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Table 2 Challenges, lessons learned and possible solutions in the development of the CORD Sustainability Evaluation

From: Evaluating sustainability in the Childhood Obesity Research Demonstration project: the model and process

 1. Planning vs. ImplementationInvestigators must rely on observations of implemented activities, rather than merely considering planned activities.Use easy-to-complete checklists to verify planned activities and programming.
 2. Competing Priorities and ExpectationsComplex projects should have collaboratively designed common measures of sustainability constructs prior to implementationFunding announcements, agencies and collaborative teams should specify a priori sustainability measures that must be completed as part of the protocol.
 3. Flexibility in MeasuresConstructs should be clearly defined so that they may be measured using multiple strategies (e.g., direct observation, qualitative approaches, review of public datasets)Have strong and clearly defined set of theoretically constructs that can be measured in multiple ways.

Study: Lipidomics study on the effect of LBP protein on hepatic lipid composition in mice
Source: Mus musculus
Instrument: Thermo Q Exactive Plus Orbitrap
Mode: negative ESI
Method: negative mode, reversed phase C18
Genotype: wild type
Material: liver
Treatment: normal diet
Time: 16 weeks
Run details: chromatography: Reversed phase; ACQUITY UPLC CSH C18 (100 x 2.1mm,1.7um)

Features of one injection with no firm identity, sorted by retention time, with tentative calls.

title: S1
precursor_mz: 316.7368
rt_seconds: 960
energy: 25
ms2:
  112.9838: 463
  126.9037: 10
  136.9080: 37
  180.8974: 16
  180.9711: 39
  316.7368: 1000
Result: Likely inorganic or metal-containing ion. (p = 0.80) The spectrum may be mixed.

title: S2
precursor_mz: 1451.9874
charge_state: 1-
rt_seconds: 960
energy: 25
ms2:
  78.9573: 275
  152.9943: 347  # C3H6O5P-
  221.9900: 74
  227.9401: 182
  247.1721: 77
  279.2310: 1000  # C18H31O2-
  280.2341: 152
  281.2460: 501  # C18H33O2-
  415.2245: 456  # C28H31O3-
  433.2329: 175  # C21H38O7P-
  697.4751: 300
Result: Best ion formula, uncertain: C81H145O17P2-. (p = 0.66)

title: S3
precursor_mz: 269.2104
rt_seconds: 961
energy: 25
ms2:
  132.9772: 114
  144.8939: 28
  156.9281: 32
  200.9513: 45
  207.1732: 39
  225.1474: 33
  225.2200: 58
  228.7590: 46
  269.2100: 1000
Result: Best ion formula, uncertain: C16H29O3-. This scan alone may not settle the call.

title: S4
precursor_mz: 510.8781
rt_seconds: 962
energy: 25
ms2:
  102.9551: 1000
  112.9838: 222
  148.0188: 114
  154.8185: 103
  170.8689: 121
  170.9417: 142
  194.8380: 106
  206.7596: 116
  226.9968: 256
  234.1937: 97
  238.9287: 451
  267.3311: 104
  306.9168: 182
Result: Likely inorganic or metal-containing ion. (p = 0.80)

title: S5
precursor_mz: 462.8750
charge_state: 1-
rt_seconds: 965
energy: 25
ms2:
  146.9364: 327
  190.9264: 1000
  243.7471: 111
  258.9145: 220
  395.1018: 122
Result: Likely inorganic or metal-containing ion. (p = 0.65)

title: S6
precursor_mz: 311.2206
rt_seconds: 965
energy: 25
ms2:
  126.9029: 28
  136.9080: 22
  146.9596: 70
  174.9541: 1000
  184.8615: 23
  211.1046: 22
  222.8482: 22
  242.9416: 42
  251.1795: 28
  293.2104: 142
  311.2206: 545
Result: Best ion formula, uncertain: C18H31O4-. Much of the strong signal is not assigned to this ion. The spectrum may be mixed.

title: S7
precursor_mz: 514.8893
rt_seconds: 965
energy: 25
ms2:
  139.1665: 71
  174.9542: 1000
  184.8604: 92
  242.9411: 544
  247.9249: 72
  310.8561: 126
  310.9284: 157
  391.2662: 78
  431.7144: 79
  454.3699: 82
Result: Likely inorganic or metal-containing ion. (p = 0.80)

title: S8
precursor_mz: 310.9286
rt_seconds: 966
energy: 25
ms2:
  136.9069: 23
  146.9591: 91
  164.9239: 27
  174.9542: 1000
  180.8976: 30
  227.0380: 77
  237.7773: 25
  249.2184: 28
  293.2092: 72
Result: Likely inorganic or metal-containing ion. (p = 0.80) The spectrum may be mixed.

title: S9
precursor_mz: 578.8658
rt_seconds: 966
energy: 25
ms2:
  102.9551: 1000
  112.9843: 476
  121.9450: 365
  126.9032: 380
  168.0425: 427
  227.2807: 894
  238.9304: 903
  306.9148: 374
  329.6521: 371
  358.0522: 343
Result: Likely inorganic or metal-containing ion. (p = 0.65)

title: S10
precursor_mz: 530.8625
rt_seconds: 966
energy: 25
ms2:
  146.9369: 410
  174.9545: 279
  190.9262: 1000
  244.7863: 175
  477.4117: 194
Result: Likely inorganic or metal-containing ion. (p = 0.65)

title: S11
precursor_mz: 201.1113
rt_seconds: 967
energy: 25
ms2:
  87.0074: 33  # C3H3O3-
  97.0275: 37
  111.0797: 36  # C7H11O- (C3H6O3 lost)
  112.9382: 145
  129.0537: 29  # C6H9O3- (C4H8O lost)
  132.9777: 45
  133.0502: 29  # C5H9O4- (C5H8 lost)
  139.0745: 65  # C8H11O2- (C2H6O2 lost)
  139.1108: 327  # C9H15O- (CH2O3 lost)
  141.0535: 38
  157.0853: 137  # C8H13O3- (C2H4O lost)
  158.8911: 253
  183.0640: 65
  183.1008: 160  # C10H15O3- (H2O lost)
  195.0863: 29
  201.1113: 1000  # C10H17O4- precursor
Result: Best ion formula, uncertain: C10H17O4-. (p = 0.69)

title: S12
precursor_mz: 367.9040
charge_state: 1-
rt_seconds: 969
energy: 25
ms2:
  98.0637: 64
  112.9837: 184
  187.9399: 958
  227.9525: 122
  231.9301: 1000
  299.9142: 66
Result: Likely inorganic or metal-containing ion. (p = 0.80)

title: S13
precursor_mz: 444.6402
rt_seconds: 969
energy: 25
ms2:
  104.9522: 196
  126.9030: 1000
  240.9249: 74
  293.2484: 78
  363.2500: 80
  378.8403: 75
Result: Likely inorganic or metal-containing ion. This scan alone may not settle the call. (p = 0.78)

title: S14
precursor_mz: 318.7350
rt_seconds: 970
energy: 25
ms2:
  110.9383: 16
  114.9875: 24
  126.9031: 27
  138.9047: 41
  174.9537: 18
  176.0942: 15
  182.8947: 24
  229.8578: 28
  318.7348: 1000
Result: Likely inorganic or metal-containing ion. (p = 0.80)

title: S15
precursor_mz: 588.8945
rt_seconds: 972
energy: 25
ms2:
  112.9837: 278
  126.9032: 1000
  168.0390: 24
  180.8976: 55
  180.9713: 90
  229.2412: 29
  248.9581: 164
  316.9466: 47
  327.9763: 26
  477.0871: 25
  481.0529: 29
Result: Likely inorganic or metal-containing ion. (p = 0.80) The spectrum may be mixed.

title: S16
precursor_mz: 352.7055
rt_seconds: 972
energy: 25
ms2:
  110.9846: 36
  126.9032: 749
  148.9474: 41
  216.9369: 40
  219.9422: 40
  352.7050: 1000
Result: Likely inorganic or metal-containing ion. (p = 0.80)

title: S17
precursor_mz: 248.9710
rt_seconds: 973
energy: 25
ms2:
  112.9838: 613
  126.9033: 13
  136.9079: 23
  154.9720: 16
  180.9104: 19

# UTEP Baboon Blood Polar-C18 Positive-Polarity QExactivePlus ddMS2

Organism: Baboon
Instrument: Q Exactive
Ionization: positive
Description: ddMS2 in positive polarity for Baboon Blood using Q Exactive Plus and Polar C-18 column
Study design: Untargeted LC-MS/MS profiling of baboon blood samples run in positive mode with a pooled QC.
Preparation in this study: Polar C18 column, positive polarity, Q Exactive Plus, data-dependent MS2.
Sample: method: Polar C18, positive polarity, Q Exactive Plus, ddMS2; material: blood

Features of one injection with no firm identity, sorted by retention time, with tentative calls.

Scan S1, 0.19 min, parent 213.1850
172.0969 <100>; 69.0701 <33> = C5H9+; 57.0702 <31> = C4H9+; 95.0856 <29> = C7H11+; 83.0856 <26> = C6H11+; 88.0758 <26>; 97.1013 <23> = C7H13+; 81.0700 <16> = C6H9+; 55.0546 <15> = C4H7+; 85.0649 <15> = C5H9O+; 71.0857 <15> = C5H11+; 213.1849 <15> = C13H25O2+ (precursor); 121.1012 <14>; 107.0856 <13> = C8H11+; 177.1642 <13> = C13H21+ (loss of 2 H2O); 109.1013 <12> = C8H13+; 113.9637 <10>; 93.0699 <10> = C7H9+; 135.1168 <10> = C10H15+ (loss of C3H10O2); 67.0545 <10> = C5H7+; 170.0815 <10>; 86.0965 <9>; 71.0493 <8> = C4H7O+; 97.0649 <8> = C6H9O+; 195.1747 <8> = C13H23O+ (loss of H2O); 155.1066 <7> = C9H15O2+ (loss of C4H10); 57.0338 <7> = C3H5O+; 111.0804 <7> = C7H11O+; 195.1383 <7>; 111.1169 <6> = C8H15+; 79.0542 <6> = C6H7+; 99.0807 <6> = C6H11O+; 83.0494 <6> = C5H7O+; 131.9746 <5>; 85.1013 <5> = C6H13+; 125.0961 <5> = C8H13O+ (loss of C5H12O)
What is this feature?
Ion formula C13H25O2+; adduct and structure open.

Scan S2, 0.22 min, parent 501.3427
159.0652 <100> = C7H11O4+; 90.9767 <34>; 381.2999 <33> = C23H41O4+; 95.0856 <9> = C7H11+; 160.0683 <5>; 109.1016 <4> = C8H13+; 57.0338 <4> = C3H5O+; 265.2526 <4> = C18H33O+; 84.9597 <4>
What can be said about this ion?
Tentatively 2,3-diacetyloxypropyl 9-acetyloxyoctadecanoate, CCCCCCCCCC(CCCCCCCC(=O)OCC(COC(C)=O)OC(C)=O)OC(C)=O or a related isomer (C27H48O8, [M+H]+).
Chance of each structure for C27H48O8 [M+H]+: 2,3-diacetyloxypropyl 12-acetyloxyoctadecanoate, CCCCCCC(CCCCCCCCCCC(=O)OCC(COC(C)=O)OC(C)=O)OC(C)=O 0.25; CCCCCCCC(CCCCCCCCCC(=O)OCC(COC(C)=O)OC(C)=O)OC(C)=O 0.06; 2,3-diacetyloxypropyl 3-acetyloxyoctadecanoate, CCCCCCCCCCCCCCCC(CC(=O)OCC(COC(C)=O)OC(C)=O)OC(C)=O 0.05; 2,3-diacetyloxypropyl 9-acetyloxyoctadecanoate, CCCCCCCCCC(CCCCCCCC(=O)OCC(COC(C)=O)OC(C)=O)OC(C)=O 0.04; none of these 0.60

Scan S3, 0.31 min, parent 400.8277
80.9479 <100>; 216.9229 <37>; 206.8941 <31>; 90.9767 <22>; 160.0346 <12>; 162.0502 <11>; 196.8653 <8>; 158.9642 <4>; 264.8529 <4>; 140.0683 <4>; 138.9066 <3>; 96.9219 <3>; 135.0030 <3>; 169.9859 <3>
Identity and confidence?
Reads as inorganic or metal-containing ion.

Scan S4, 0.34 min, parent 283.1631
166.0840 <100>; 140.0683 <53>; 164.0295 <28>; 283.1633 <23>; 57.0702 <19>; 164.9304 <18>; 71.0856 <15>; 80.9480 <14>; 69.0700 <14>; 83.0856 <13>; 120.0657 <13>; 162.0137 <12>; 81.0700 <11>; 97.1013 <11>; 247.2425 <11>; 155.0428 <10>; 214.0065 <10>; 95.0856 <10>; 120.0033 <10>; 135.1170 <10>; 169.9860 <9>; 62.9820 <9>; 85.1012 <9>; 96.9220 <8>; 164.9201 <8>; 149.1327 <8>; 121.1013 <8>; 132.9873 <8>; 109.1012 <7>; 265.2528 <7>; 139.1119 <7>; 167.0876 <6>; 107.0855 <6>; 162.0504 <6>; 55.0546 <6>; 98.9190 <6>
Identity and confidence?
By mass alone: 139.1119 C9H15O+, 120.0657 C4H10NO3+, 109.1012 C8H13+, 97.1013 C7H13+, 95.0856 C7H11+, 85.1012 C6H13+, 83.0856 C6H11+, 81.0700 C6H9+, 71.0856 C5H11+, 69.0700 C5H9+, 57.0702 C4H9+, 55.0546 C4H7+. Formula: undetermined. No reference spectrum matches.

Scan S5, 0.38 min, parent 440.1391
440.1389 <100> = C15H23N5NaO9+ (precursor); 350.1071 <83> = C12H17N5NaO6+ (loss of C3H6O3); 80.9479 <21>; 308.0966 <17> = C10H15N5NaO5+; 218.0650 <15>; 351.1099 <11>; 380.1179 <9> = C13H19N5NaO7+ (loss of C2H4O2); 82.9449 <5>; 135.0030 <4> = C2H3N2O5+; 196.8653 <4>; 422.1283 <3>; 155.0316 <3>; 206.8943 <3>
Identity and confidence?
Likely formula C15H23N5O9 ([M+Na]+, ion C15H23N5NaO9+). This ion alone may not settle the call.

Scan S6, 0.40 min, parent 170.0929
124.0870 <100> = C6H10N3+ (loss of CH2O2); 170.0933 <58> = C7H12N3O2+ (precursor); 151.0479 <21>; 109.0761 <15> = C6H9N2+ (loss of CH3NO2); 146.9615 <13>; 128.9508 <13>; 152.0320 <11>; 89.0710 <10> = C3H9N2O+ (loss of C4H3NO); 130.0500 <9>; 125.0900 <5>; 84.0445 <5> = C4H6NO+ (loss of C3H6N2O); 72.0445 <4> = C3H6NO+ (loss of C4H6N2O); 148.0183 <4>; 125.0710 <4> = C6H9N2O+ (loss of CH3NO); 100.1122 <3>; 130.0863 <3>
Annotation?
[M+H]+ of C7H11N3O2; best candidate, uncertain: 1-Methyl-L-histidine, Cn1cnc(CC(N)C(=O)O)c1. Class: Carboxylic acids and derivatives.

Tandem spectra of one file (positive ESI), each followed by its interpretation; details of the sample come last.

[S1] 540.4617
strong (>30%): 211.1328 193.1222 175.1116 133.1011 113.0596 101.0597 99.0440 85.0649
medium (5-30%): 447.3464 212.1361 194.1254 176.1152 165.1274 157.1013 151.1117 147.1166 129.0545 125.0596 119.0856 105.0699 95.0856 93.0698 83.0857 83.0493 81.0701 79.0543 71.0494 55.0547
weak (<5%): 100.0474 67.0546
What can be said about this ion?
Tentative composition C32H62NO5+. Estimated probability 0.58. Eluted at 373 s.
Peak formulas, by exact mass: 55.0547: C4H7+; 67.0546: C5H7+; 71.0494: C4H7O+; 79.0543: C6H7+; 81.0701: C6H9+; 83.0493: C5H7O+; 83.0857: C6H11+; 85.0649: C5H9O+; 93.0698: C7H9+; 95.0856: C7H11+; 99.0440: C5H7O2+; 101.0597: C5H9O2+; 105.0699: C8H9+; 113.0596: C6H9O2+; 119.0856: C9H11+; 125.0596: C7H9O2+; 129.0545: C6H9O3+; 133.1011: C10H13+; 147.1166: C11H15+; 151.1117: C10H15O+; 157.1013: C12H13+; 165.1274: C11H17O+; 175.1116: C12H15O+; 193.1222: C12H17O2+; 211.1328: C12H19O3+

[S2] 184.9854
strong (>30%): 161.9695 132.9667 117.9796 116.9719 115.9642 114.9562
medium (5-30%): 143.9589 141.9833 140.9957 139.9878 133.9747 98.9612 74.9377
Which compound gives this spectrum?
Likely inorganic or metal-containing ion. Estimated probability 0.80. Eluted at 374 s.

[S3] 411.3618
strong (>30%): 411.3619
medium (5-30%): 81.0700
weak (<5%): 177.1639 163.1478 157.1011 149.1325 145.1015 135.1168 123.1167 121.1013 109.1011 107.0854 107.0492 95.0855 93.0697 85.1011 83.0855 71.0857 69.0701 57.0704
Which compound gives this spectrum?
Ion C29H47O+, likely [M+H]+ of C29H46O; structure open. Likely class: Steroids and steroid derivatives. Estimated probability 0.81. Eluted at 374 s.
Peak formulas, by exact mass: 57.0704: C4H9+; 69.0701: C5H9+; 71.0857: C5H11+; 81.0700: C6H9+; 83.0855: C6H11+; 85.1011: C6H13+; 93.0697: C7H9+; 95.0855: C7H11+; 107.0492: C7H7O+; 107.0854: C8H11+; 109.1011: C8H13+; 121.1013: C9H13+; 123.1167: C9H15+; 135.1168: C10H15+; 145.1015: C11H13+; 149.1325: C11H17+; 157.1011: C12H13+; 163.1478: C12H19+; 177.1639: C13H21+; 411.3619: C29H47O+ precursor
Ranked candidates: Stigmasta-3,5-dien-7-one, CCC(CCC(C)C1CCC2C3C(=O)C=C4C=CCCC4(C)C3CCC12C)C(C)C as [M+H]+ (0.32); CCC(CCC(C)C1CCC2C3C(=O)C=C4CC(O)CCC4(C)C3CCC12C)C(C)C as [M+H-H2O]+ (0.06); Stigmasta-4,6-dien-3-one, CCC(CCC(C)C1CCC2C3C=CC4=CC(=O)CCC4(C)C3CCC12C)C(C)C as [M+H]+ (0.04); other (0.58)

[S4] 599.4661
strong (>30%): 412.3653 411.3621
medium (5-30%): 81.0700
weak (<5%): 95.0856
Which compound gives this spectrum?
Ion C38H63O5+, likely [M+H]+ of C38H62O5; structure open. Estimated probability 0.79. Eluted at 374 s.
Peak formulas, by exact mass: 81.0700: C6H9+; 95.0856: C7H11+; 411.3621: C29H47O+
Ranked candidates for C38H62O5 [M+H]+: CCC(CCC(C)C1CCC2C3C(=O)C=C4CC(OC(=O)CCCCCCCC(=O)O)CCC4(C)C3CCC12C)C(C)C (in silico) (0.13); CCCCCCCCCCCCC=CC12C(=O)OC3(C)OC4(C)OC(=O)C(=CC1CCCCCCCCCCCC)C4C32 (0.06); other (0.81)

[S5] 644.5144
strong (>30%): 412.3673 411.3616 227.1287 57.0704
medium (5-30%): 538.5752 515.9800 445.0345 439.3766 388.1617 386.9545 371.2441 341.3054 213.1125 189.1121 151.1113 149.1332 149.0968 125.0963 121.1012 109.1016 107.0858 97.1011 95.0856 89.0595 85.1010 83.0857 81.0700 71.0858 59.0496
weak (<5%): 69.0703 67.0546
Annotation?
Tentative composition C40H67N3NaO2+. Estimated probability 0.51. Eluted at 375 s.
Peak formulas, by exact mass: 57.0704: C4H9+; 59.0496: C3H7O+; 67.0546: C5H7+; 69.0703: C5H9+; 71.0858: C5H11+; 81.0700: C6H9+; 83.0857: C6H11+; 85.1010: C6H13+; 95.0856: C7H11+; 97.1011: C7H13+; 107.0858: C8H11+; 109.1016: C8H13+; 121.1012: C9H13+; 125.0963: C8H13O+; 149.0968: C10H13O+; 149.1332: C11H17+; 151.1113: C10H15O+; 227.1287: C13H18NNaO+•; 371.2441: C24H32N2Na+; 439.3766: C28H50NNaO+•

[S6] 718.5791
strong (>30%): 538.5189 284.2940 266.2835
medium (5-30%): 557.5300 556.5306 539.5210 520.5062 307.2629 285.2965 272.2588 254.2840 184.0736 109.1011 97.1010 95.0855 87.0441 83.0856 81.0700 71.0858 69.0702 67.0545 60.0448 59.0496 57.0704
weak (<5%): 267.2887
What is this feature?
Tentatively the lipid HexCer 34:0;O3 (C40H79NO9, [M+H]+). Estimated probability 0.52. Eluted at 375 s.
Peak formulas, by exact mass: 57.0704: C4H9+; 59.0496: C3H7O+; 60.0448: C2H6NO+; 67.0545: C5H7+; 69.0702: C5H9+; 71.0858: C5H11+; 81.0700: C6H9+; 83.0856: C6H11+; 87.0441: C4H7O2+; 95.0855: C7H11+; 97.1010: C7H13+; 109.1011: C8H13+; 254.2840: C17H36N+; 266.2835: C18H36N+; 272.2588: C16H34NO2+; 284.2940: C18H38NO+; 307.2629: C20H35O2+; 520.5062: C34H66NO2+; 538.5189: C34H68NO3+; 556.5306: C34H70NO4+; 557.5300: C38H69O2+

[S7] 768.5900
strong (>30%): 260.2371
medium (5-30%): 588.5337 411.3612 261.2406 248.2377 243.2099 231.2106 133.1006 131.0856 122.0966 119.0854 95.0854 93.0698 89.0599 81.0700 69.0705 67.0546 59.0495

4. Site and Community CommunicationStrong and established communication channels linking investigators and community representatives can facilitate evaluation of the community context influencing projectsImplement communication strategies that involve investigators, implementers and data collectors to build relationships that enhance data collection.
 5. Publicly Available Data SetsTriangulate among public data sources to enhance data consistency and scientific rigor.Verify and identify redundant public data sets prior to beginning the study to improve validity of public data.
 6. Labor Intensive Evaluation ProcessesSustainability variables should be planned and adequately budgeted prior to the start of implementation and programming.Include the execution of the sustainability plan into initially budgeted activities as specified by funding announcements or agencies.